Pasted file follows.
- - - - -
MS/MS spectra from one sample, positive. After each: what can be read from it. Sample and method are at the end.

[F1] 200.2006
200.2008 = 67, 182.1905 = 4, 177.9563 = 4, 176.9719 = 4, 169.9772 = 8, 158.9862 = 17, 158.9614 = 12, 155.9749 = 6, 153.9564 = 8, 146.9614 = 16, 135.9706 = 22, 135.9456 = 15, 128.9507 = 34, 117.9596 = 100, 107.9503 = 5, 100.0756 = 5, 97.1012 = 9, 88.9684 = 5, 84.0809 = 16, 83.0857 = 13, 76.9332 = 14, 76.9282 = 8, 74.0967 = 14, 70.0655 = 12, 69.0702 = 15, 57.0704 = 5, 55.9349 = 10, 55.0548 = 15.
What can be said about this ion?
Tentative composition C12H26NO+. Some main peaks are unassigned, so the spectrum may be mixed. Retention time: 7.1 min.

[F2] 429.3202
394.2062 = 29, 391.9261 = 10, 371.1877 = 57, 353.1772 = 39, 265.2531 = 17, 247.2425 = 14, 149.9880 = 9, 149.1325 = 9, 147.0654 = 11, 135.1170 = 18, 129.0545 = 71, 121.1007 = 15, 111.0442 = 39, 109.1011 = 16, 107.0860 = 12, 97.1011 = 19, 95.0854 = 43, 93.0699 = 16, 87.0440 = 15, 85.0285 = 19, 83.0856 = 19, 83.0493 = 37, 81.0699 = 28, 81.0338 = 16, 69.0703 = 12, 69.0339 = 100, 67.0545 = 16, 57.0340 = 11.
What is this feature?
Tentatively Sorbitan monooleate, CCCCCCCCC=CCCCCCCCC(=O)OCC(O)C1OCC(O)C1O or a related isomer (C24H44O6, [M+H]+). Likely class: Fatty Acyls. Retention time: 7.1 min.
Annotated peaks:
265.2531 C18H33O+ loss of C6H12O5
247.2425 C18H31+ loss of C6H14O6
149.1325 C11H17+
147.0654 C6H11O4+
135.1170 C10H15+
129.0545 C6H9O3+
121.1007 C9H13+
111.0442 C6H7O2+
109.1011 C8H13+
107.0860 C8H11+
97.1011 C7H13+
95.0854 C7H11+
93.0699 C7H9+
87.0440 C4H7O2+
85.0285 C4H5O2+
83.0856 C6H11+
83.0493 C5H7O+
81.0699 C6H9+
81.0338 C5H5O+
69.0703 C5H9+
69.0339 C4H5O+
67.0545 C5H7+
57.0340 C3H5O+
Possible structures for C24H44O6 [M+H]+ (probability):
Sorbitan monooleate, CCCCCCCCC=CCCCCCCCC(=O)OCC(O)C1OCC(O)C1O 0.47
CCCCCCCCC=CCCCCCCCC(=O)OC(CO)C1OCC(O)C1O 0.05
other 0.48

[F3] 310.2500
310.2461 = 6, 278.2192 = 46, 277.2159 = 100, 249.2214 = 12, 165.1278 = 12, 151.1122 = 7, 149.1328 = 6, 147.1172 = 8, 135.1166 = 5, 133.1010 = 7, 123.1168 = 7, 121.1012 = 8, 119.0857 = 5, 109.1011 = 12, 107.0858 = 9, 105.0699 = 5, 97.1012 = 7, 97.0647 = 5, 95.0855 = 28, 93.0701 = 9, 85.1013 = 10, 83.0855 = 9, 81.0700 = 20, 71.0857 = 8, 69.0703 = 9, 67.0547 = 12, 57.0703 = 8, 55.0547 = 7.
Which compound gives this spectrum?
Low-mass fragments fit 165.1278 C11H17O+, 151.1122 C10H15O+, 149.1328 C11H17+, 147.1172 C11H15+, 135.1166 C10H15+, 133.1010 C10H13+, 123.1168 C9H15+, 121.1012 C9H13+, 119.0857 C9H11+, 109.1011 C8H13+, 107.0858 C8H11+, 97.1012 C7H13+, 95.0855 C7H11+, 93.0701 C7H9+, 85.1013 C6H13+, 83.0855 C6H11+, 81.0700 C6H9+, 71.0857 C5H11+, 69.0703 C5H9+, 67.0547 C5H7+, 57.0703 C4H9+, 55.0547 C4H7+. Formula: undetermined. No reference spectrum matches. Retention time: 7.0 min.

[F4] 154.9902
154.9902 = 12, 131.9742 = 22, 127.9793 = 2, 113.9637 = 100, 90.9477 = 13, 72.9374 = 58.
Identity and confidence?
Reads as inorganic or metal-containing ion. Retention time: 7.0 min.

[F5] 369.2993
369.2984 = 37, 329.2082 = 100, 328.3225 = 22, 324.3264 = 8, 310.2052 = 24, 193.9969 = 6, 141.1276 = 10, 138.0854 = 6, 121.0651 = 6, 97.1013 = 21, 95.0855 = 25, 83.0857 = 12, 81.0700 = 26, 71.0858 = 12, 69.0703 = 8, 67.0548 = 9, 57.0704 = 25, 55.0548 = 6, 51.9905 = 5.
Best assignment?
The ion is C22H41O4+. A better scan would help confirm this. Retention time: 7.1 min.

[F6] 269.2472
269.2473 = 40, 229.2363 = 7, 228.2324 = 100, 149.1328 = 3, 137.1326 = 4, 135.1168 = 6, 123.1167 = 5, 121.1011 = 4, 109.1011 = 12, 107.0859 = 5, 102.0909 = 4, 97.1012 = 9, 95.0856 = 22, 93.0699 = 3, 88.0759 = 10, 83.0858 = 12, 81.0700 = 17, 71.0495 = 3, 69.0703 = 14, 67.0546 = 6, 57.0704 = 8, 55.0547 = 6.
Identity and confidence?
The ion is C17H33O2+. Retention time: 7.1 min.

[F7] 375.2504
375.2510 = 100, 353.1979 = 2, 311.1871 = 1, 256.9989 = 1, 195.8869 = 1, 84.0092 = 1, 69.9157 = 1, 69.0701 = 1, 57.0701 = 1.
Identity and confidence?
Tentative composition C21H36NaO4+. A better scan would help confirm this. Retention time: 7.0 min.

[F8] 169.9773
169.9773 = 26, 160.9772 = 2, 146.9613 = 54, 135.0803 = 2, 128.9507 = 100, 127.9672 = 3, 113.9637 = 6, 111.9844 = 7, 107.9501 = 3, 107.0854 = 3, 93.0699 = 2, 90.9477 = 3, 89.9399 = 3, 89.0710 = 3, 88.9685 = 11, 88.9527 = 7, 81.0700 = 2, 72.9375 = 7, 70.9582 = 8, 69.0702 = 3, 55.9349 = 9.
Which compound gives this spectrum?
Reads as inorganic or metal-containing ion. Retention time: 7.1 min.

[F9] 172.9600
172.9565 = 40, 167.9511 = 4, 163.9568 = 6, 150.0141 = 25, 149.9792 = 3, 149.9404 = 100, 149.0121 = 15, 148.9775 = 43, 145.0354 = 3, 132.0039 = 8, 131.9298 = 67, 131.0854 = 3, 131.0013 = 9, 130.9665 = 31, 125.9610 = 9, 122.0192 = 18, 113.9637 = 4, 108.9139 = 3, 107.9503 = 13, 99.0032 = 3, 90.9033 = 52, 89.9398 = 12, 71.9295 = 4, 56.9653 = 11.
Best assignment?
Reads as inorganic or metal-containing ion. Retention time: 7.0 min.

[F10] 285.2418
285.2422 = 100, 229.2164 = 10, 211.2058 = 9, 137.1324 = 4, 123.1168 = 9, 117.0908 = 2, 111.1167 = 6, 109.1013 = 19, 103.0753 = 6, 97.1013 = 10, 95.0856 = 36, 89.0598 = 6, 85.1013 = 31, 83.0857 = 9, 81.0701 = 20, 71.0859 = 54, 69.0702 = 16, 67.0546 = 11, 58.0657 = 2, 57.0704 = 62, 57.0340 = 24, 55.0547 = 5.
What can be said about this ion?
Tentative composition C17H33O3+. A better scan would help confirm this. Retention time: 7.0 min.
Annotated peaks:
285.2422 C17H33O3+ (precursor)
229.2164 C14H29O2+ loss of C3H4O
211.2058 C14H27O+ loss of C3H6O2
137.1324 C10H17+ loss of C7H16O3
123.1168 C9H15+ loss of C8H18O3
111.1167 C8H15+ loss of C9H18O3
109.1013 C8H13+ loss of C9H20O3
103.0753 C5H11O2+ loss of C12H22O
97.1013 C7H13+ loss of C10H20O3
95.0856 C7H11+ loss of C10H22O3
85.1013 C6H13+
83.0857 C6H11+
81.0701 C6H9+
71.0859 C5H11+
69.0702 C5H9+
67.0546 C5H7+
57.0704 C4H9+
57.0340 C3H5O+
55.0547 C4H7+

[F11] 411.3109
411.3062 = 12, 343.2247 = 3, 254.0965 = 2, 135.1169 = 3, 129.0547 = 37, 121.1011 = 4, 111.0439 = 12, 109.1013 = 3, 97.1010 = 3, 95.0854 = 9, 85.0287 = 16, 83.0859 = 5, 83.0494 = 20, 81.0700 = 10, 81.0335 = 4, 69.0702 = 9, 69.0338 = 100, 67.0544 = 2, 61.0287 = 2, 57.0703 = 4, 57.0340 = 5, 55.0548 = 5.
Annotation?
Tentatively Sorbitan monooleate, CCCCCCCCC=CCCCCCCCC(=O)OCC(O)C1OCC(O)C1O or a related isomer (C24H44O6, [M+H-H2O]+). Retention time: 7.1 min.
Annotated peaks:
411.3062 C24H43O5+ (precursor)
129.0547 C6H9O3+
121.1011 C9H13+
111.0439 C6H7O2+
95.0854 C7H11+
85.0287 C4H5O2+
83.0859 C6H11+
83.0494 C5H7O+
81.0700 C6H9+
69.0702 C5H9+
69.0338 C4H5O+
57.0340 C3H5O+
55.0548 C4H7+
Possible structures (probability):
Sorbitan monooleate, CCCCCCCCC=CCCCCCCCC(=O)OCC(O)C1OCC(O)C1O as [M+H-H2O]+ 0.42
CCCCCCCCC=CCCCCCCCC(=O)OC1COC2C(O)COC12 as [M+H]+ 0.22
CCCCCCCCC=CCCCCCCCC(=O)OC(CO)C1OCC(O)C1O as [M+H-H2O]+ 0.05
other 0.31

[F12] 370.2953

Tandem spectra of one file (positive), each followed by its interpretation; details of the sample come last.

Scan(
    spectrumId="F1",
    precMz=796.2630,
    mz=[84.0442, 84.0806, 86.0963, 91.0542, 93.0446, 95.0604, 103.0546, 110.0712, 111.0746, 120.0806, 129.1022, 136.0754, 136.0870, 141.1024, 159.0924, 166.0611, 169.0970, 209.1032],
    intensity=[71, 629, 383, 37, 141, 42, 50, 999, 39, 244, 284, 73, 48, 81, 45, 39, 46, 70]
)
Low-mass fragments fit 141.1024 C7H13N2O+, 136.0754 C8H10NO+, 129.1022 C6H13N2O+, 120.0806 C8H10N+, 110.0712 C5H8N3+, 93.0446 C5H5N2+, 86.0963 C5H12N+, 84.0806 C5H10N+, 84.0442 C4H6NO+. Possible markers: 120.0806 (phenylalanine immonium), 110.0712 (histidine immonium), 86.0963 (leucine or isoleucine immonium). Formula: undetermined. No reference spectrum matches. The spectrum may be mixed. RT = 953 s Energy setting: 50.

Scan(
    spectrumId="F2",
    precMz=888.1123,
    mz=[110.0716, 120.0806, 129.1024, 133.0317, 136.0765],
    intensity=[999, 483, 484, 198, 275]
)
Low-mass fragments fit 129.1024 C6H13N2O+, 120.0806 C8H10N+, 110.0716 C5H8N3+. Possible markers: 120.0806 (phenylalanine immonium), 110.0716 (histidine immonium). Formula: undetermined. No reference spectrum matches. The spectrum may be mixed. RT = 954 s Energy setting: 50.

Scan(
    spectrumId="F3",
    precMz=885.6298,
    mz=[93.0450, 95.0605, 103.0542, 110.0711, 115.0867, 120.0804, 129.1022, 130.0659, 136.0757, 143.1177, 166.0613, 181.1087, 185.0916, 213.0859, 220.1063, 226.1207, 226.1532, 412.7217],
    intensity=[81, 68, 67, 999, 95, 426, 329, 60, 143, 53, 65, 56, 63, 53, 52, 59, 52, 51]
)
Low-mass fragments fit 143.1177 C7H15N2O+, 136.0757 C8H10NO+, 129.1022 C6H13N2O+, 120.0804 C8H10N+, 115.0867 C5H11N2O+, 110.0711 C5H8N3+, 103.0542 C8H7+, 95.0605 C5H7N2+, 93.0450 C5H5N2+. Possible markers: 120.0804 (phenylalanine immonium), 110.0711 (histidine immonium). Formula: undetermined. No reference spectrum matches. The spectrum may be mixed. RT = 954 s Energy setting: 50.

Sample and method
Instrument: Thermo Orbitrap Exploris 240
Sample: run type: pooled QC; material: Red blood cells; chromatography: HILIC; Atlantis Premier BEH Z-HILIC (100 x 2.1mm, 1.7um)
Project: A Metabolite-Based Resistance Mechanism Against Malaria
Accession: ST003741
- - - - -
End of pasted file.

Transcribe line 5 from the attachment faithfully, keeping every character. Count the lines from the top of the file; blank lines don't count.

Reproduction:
Tentative composition C12H26NO+. Some main peaks are unassigned, so the spectrum may be mixed. Retention time: 7.1 min.